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A Survey of Mobile WiMAX IEEE 802.16m Standard

A Survey of Mobile WiMAX IEEE 802.16m Standard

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Published by ijcsis
IEEE 802.16m amends the IEEE 802.16 Wireless MAN-OFDMA specification to provide an advanced air interface for operation in licenced bands. It will meet the cellular layer requirements of IMT-Advanced next generation mobile networks. It will be designed to provide significantly improved performance compared to other high rate broadband cellular network systems. For the next generation mobile networks, it is important to consider increasing peak, sustained data reates, corresponding spectral efficiencies, system capacity and cell coverage as well as decreasing latency and providing QoS while carefully considering overall system complexity. In this paper we provide an overview of the state-of-the-art mobile WiMAX technology and its development. We focus our discussion on Physical Layer, MAC Layer, Schedular,QoS provisioning and mobile WiMAX specification.
IEEE 802.16m amends the IEEE 802.16 Wireless MAN-OFDMA specification to provide an advanced air interface for operation in licenced bands. It will meet the cellular layer requirements of IMT-Advanced next generation mobile networks. It will be designed to provide significantly improved performance compared to other high rate broadband cellular network systems. For the next generation mobile networks, it is important to consider increasing peak, sustained data reates, corresponding spectral efficiencies, system capacity and cell coverage as well as decreasing latency and providing QoS while carefully considering overall system complexity. In this paper we provide an overview of the state-of-the-art mobile WiMAX technology and its development. We focus our discussion on Physical Layer, MAC Layer, Schedular,QoS provisioning and mobile WiMAX specification.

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02/14/2013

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A Survey of Mobile WiMAXIEEE 802.16mStandard.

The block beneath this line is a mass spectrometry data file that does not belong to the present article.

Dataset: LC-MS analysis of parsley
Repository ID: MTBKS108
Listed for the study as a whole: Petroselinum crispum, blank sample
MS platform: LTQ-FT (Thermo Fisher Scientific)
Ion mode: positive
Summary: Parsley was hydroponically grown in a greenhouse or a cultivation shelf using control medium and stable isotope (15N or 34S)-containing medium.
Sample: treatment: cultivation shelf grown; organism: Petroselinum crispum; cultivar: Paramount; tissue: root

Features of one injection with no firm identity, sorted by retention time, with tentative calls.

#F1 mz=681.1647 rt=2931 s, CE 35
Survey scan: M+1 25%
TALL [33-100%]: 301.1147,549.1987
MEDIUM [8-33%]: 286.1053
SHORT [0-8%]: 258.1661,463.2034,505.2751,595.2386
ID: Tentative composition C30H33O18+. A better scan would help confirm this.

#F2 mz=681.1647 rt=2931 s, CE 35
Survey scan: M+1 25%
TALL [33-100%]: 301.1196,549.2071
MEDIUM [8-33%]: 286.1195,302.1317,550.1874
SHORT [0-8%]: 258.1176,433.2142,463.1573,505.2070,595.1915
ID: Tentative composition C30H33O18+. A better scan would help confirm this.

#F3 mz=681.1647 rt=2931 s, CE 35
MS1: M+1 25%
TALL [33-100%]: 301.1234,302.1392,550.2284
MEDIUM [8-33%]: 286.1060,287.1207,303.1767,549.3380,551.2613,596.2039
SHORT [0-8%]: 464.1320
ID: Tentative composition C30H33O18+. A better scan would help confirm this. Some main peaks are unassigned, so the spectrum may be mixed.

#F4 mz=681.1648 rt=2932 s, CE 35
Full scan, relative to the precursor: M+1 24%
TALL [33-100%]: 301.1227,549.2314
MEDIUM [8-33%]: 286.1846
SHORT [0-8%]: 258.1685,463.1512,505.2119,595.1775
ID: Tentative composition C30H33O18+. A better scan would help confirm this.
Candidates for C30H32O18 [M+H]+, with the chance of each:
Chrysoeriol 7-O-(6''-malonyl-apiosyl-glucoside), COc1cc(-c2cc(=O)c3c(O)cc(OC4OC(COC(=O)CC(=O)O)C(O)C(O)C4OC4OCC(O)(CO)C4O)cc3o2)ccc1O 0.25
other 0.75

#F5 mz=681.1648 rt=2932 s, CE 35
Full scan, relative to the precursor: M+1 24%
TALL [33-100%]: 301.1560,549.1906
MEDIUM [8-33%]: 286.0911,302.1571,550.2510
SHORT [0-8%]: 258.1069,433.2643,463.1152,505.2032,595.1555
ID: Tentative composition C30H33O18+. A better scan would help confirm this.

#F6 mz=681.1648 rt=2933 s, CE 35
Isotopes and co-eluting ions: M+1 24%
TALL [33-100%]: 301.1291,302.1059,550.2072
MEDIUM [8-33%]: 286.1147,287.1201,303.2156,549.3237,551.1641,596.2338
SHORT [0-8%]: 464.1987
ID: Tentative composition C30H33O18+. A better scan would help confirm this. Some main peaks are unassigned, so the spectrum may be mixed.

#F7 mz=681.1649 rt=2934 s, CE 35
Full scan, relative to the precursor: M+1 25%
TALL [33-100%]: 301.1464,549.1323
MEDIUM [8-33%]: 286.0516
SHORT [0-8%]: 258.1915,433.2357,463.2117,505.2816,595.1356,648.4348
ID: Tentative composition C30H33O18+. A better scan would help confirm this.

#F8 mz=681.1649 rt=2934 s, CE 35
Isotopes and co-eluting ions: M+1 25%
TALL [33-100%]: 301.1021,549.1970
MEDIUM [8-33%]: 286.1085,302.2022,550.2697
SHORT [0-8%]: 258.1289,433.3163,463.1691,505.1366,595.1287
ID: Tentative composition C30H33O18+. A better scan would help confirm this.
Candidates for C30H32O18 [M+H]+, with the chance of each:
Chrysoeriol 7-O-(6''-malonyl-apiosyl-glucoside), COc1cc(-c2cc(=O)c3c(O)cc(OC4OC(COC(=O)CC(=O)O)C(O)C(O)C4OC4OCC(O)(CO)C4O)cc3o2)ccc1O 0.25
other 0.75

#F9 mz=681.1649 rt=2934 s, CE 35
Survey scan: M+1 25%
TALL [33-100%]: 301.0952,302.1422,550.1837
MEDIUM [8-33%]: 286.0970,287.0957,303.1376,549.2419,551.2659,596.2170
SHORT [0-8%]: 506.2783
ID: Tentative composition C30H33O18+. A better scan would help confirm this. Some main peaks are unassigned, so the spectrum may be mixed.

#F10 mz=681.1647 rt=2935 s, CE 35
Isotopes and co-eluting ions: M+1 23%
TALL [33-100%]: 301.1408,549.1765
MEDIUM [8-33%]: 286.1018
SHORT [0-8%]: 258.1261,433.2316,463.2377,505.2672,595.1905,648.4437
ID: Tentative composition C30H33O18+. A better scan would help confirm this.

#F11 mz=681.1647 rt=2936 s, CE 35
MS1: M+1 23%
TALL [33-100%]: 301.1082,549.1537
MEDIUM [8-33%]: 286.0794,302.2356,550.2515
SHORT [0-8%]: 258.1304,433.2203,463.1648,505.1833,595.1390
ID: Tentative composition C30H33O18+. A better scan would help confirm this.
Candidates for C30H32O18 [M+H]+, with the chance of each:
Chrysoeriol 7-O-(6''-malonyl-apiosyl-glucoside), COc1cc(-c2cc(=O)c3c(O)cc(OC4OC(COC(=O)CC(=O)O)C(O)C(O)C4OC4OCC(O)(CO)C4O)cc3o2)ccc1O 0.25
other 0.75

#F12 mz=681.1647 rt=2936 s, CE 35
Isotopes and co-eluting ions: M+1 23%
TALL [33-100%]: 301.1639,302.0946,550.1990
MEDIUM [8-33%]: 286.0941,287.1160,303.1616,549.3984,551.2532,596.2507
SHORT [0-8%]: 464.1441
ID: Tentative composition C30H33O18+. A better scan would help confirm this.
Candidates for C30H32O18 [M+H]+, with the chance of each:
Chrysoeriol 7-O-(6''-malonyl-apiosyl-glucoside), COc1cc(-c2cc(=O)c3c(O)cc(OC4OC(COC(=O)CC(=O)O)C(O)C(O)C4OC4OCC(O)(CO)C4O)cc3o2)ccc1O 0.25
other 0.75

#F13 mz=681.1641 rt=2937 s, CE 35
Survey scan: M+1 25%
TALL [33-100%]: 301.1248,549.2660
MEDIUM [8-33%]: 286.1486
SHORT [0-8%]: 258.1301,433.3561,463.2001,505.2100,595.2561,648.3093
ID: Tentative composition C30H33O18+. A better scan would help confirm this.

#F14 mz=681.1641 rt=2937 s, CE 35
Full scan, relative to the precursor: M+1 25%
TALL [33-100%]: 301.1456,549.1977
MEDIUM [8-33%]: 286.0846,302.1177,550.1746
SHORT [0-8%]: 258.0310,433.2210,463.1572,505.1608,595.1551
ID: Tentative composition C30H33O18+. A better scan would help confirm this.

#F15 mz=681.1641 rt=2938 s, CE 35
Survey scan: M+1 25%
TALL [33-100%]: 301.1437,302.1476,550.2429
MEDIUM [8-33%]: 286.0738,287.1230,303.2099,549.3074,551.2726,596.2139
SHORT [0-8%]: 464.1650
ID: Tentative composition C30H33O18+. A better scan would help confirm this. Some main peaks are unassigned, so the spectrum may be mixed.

Mr. Jha RakeshDeptt. Of E & T.C.SVNITSurat, IndiaJharakesh.45@gmail.comMr. Wankhede Vishal A.Deptt. Of E & T.C.SVNITSurat, Indiawankhedeva@gmail.comProf. Dr. Upena DalalDeptt. Of E & T.C.SVNITSurat, Indiaupena_dalal@yahoo.com
 Abstract
IEEE 802.16m amends the IEEE 802.16 WirelessMAN-OFDMA specification to provide an advanced airinterface for operation in licenced bands. It will meet thecellular layer requirements of IMT-Advanced next generationmobile networks. It will be designed to provide significantlyimproved performance compared to other high ratebroadband cellular network systems. For the next generationmobile networks, it is important to consider increasing peak,sustained datareates, corresponding spectral efficiencies,system capacity and cell coverage as well as decreasing latencyand providing QoS while carefully considering overall systemcomplexity.In this paperwe provide an overview of the state-of-the-art mobile WiMAXtechnology and its development. Wefocus our discussion on Physical Layer, MAC Layer,Schedular,QoS provisioning and mobile WiMAX specification.
 Keywords-Mobile WiMAX; Physical Layer; MAC Layer;Schedular; Scalable OFDM.
I.INTRODUCTIONIEEE 802.16,a solution to broadband wirelessaccess (BWA) commonly known as WorldwideInteroperability for Microwave Access (WiMAX), is a recentwireless broadband standard that has promised high bandwidth over long-range transmission. The standardspecifies the air interface, including the medium accesscontrol (MAC) and physical (PHY) layers, of BWA. The keydevelopment in the PHY layer includes orthogonalfrequency-division multiplexing (OFDM), in which multipleaccess is achieved by assigning a subset of subcarriers toeach individual user[1]. This resembles code-divisionmultiple access (CDMA) spread spectrum in that it can provide different quality of service (QoS) for each user; usersachieve different data rates by assigning different codespreading factors ordifferent numbers of spreading codes. Inan OFDM system, the data is divided into multiple parallelsubstreams at a reduced data rate, and each is modulated andtransmitted on a separate orthogonal subcarrier. Thisincreases symbol duration and improves system robustness.OFDM is achieved by providing multiplexing on user’s datastreams on both uplink and downlink transmissions.Lack of mobility support seems to be one of the major hindrances to its deployment compared to other standardssuch as IEEE 802.11 WLAN, since mobility support iswidely considered as one of the key features in wirelessnetworks. It is natural that the new IEEE 802.16e releasedearlier this year has added mobility support. This is generallyreferred to as mobile WiMAX[1].Mobile WiMAX adds significant enhancements:• It improves NLOS coverage by utilizing advancedantenna diversity schemes and hybrid automatic repeatrequest (HARQ).• It adopts dense subchannelization, thus increasingsystem gain and improving indoor penetration.• It uses adaptive antenna system (AAS) and multipleinput multiple output (MIMO) technologies to improvecoverage[2].• It introduces a downlink subchannelization scheme,enabling better coverage and capacity trade-off[3-4].This paperprovides an overview of MobileWiMAX standardsand highlights potential problems arisingfrom applications. Our main focuses are on the PHY layer,MAC layer specifications ofmobile WiMAX. We give anoverview of the MAC specification in the IEEE 802.16j andIEEE802.16mstandards, specifically focusing the discussionon scheduling mechanisms and QoS provisioning. Wereview the new features in mobile WiMAX, includingmobility support, handoff, and multicast services. We discusstechnical challenges in mobile WiMAX deployment. Wethen conclude the paper.II.PHYSICALLAYEROFIEEE802.16